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Ranamal Vs. Firm Bachraj Chuni Ram and ors. - Court Judgment

LegalCrystal Citation
SubjectCivil
CourtRajasthan High Court
Decided On
Case NumberCivil Ref. No. 61 of 1961 in Second Appeal No. 9 of 1956
Judge
Reported inAIR1964Raj1
ActsCode of Civil Procedure (CPC) , 1908 - Sections 47 and 145
AppellantRanamal
RespondentFirm Bachraj Chuni Ram and ors.
Appellant Advocate Hastimal, Adv.
Respondent Advocate Kishore Singh, Adv.
DispositionAppeal allowed
Cases Referred and Jagna v. Dhakal
Excerpt:
.....of statutes that courts should not interpret a provision of law in a manner which would mean that the legislature has been guilty of wasting any words. because it may well be that even if a separate suit by a surety or a decree-holder by virtue of anything contained in section 47 or section 145 c......against him has been dismissed by the executing court in a summary fashion can maintain a separate suit for obtaining the relief which was claimed by him in his objection.5. the decision of this question is governed mainly by the provisions of sections 47 and 145 c.p.c. section 47 in so far as it is material for our present purposes reads as follows:'questions to be determined by the court executing decree (1) all questions arising between the parlies to the suit in which the decree was passed, or their representatives, and relating to the execution, discharge or satisfaction of the decree, shall be determined by the court executing the decree and not by a separate suit.(2) .....(3) ..... explanation: for the purposes of this section, a plaintiff whose suit has been dismissed, a.....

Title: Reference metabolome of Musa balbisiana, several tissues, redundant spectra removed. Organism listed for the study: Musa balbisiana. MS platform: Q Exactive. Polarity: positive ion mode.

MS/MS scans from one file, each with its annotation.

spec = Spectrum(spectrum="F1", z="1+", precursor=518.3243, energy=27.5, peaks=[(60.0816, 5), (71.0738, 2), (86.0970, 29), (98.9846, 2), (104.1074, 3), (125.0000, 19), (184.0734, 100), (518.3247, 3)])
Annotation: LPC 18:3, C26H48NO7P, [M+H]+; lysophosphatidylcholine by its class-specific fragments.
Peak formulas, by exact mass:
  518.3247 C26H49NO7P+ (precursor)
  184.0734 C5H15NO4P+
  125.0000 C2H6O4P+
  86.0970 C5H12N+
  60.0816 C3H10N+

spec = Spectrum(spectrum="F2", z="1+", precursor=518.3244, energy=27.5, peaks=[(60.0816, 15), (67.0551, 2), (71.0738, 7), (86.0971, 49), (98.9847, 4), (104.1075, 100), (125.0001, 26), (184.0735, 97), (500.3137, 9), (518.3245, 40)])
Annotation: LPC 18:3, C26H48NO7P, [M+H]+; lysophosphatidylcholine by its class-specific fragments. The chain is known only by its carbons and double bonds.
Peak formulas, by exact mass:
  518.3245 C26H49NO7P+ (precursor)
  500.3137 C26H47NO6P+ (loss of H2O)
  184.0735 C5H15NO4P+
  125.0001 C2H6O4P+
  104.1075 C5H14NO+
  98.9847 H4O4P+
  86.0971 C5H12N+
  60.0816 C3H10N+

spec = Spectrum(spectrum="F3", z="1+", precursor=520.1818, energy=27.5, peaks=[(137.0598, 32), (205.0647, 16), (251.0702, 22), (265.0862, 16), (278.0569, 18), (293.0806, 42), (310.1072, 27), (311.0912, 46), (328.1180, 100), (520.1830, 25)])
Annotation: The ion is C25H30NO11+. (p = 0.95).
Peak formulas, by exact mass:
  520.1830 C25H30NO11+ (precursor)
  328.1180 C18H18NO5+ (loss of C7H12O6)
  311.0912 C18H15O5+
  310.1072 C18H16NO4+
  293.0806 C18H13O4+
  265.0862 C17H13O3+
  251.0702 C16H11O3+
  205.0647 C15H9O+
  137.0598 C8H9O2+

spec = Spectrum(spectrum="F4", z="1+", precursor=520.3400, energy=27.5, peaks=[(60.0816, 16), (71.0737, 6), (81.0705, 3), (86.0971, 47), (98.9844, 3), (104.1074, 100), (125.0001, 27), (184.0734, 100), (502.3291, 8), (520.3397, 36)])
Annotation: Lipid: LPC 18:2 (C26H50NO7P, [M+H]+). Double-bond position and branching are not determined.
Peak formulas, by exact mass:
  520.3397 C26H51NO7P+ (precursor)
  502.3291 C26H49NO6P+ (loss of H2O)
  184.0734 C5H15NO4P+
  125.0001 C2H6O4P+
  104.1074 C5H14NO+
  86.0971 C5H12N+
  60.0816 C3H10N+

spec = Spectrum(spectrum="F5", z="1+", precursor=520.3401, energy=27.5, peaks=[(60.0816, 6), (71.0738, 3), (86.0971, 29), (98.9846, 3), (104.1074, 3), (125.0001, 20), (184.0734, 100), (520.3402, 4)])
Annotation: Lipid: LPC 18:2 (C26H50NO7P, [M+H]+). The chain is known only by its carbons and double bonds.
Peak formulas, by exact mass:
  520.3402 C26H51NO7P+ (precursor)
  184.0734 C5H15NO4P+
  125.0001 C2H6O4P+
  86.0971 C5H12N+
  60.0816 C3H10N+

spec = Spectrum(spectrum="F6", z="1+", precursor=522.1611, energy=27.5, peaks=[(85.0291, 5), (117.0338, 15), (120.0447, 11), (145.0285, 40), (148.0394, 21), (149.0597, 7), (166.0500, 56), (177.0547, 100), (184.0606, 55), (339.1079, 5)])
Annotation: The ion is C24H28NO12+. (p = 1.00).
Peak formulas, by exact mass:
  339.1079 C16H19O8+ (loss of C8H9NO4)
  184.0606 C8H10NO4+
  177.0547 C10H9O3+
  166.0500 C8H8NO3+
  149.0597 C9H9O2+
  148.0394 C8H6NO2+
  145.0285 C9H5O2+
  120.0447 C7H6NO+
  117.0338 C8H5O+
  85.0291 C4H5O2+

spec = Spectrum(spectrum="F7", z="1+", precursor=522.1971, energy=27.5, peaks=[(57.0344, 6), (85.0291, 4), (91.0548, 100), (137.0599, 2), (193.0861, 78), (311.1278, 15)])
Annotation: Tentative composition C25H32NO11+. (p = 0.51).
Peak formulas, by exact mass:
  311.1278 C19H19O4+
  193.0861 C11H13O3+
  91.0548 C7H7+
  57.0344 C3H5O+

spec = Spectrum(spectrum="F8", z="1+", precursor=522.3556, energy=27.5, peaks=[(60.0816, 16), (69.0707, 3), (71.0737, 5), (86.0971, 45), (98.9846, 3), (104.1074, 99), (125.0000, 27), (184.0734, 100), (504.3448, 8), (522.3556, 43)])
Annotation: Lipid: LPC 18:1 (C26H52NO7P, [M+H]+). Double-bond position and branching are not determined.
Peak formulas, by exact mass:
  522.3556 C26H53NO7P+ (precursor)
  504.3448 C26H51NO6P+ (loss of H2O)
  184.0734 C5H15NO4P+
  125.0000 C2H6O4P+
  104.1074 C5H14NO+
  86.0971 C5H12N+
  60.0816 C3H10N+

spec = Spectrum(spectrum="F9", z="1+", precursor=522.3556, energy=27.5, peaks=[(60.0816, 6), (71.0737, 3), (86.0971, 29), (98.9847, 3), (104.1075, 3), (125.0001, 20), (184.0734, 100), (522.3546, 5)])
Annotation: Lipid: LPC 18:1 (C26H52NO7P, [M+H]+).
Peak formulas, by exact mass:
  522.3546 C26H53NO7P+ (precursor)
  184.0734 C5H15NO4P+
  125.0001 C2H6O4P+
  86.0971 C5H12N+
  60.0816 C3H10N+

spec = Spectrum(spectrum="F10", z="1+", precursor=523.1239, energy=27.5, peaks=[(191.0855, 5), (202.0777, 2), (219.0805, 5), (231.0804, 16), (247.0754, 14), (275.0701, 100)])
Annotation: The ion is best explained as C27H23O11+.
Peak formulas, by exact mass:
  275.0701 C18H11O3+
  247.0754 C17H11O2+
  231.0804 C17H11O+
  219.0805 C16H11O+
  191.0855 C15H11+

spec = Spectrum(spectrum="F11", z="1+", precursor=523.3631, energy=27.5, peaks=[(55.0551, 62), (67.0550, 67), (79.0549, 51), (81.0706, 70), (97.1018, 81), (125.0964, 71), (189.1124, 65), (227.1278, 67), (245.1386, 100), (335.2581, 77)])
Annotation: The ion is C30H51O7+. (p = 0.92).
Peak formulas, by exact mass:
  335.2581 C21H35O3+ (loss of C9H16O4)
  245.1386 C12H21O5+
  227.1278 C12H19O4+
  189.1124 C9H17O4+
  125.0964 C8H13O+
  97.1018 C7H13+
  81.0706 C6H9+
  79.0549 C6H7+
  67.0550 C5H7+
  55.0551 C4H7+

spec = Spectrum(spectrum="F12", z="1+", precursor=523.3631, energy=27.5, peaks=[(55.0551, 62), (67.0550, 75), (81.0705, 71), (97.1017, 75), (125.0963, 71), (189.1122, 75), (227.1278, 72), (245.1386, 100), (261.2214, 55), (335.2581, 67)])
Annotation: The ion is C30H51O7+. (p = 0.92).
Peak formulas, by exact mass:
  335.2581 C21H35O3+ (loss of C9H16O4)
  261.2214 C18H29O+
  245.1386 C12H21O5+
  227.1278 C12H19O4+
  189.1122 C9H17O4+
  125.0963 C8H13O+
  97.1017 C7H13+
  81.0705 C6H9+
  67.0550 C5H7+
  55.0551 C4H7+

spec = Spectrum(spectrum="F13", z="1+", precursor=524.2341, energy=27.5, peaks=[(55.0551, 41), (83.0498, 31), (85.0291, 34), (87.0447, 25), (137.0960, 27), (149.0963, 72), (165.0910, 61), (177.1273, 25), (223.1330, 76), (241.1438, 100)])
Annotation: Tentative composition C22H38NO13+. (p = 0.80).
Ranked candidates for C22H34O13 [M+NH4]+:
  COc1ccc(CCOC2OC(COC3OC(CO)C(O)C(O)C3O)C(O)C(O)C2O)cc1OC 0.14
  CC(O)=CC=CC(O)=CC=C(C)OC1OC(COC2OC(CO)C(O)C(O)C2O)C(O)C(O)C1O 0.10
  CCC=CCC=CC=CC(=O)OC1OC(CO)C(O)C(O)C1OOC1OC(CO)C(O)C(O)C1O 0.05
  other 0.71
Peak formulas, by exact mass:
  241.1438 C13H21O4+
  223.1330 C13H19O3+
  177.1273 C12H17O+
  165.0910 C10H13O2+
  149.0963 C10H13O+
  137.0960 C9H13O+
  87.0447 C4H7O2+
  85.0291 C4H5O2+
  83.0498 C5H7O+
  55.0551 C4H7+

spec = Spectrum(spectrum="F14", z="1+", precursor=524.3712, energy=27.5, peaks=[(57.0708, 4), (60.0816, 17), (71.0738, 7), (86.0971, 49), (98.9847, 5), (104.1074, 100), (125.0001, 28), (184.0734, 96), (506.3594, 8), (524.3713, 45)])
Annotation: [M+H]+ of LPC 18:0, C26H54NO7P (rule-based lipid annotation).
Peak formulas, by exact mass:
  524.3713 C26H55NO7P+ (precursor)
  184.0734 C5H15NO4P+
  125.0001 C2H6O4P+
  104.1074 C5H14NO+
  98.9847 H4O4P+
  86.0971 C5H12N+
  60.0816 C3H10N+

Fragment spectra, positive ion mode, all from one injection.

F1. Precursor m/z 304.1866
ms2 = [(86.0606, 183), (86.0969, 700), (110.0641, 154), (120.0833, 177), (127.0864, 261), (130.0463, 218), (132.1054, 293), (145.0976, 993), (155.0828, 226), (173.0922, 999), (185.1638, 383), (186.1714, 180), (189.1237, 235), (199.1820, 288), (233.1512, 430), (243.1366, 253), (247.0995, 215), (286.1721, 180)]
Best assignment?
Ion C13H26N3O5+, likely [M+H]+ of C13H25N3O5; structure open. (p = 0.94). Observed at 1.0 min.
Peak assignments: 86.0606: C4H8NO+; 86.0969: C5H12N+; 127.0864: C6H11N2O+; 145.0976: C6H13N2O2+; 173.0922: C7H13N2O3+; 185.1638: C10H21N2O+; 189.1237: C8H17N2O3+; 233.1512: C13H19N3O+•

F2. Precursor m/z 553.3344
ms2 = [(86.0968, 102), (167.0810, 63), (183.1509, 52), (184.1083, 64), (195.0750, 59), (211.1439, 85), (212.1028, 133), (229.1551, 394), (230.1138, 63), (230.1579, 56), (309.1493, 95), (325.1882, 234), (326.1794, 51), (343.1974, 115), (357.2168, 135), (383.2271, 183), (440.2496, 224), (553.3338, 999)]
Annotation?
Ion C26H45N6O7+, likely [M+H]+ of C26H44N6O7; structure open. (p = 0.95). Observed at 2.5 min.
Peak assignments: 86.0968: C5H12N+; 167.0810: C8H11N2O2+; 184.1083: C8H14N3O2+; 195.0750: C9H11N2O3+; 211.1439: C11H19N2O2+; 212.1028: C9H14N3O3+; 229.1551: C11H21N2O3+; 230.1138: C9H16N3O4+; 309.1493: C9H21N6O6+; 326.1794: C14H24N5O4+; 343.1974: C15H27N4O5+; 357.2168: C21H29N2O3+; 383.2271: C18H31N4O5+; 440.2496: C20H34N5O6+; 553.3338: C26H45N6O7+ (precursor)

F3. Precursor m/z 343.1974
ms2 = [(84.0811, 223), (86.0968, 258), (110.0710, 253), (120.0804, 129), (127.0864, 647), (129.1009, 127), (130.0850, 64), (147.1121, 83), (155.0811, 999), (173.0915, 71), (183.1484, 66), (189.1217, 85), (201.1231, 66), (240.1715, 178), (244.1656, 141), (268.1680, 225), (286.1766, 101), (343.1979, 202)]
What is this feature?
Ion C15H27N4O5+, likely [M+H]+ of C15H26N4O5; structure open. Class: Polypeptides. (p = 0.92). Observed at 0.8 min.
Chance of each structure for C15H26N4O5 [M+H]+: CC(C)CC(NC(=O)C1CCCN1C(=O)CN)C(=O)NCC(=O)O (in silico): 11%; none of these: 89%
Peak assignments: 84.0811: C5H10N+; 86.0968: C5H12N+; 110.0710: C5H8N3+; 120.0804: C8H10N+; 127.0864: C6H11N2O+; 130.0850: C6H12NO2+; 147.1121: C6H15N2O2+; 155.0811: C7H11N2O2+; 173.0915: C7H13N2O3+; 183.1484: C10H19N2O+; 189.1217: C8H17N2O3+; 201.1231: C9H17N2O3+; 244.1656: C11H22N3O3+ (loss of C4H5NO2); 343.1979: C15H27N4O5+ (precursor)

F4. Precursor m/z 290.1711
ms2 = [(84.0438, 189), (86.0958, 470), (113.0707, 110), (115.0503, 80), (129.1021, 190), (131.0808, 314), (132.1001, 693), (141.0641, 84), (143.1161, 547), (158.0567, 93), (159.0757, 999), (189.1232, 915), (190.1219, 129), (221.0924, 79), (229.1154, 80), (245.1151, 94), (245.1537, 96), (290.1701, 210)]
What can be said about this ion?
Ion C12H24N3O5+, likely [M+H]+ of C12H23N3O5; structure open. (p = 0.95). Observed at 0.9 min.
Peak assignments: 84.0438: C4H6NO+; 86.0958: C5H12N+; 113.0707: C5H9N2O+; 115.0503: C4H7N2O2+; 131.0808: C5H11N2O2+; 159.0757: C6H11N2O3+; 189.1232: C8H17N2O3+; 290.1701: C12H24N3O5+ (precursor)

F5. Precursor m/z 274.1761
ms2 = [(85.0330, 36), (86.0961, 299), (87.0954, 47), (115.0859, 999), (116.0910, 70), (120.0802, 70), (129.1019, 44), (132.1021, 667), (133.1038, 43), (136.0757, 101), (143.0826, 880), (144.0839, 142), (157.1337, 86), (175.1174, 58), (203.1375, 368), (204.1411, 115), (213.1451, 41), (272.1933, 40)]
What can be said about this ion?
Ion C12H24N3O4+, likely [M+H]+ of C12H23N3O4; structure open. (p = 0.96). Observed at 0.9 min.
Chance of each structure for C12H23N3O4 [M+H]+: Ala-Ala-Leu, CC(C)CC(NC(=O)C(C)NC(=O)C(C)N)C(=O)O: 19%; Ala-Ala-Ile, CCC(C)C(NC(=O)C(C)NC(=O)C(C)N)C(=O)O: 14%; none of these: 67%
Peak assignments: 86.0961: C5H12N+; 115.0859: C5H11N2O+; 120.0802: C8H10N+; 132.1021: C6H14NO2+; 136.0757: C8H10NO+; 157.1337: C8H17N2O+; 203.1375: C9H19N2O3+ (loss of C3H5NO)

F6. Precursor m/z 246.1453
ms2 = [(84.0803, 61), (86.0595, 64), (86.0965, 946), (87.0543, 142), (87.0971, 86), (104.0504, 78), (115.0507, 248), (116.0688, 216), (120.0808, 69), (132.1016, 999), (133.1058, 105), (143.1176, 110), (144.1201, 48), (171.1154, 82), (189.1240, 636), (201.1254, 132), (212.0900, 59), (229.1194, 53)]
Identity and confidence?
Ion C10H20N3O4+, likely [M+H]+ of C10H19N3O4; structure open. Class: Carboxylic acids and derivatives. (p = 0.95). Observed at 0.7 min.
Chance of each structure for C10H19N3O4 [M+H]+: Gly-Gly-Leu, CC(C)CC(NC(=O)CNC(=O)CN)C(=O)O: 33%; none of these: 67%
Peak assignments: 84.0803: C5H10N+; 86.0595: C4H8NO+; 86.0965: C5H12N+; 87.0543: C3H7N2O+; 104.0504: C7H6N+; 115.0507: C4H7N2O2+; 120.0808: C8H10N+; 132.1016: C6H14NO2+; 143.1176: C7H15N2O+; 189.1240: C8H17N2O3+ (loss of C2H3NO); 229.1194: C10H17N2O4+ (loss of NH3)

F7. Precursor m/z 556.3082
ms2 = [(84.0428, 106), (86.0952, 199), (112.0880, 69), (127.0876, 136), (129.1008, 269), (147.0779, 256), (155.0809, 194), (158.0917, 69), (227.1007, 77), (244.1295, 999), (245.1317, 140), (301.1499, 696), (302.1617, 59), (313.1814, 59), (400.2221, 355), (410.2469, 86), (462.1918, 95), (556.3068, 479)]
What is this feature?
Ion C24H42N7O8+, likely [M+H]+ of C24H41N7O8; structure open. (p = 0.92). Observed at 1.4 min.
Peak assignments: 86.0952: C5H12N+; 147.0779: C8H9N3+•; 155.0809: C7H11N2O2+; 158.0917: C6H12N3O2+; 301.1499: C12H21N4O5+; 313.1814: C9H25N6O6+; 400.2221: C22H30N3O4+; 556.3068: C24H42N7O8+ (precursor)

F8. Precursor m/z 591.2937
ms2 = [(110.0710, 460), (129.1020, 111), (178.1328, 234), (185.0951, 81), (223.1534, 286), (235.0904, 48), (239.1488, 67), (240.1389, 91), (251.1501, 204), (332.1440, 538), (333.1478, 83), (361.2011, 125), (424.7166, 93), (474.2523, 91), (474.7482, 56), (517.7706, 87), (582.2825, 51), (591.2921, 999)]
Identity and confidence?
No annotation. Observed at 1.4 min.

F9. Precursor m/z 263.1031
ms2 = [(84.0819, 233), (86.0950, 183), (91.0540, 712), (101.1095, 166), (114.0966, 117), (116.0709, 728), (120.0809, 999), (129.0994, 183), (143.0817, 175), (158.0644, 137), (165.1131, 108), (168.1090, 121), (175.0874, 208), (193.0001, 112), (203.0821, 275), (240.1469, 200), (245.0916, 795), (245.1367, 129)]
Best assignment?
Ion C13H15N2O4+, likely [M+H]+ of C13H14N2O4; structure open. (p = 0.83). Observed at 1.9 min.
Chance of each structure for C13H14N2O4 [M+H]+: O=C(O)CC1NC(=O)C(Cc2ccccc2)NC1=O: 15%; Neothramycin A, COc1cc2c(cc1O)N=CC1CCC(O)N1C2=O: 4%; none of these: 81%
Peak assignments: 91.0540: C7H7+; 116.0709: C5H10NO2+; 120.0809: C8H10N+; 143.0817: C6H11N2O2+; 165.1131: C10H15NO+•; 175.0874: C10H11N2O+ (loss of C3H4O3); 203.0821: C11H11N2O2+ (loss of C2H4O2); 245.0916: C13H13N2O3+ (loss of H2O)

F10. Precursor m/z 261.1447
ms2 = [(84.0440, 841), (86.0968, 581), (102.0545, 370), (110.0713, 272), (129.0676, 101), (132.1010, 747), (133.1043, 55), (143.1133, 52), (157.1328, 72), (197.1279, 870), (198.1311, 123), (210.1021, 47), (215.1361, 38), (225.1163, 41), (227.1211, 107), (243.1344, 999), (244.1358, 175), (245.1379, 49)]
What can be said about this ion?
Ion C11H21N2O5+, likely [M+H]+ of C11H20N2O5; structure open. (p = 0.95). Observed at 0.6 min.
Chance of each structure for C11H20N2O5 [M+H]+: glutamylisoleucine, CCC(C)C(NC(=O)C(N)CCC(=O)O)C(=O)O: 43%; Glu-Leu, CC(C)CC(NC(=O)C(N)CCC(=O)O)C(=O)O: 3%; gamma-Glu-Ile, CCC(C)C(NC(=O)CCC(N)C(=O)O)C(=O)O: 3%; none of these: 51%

Judgment:

Modi, J.

1. This second appeal by the plaintiff in a suit for declaration which has been dismissed by both Courts below has been placed before this Bench on a reference by one of us sitting singly.

2. The facts out of which this reference arises may shortly be stated as follows. The firm Bachraj Chuniram defendant respondent No. 1 filed a suit for money against defendants respondents Bhera and Devichand. The former obtained on attachment before judgment with respect to the property of the defendants Bhera and Devichand ana the present plaintiff Ranamal is alleged to have stood surety tor them. Eventually respondent No. 1 obtained a decree against respondents Nos. 2 and 3 and took out execution of that decree against them as well as the surety who is the present plaintiff. The latter filed an objection saying that he never stood surety for the judgment-debtors and that no surety bond had ewer been executed by him. By an order dated the 26th August, 1952, the executing Court dismissed this objection summarily. The plaintiff came in revision to this Court which was dismissed on the ground that it was incompetent. Thereafter the plaintiff filed the present suit on the 2nd June, 1954, in the Court of Munsiff Banner for a declaration that the surety bond in question had never been executed by him, and, therefore, he was not bound by it and further that the decree obtained by respondent No. 1 against respondents Nos. 2 and 3 was not executable against him.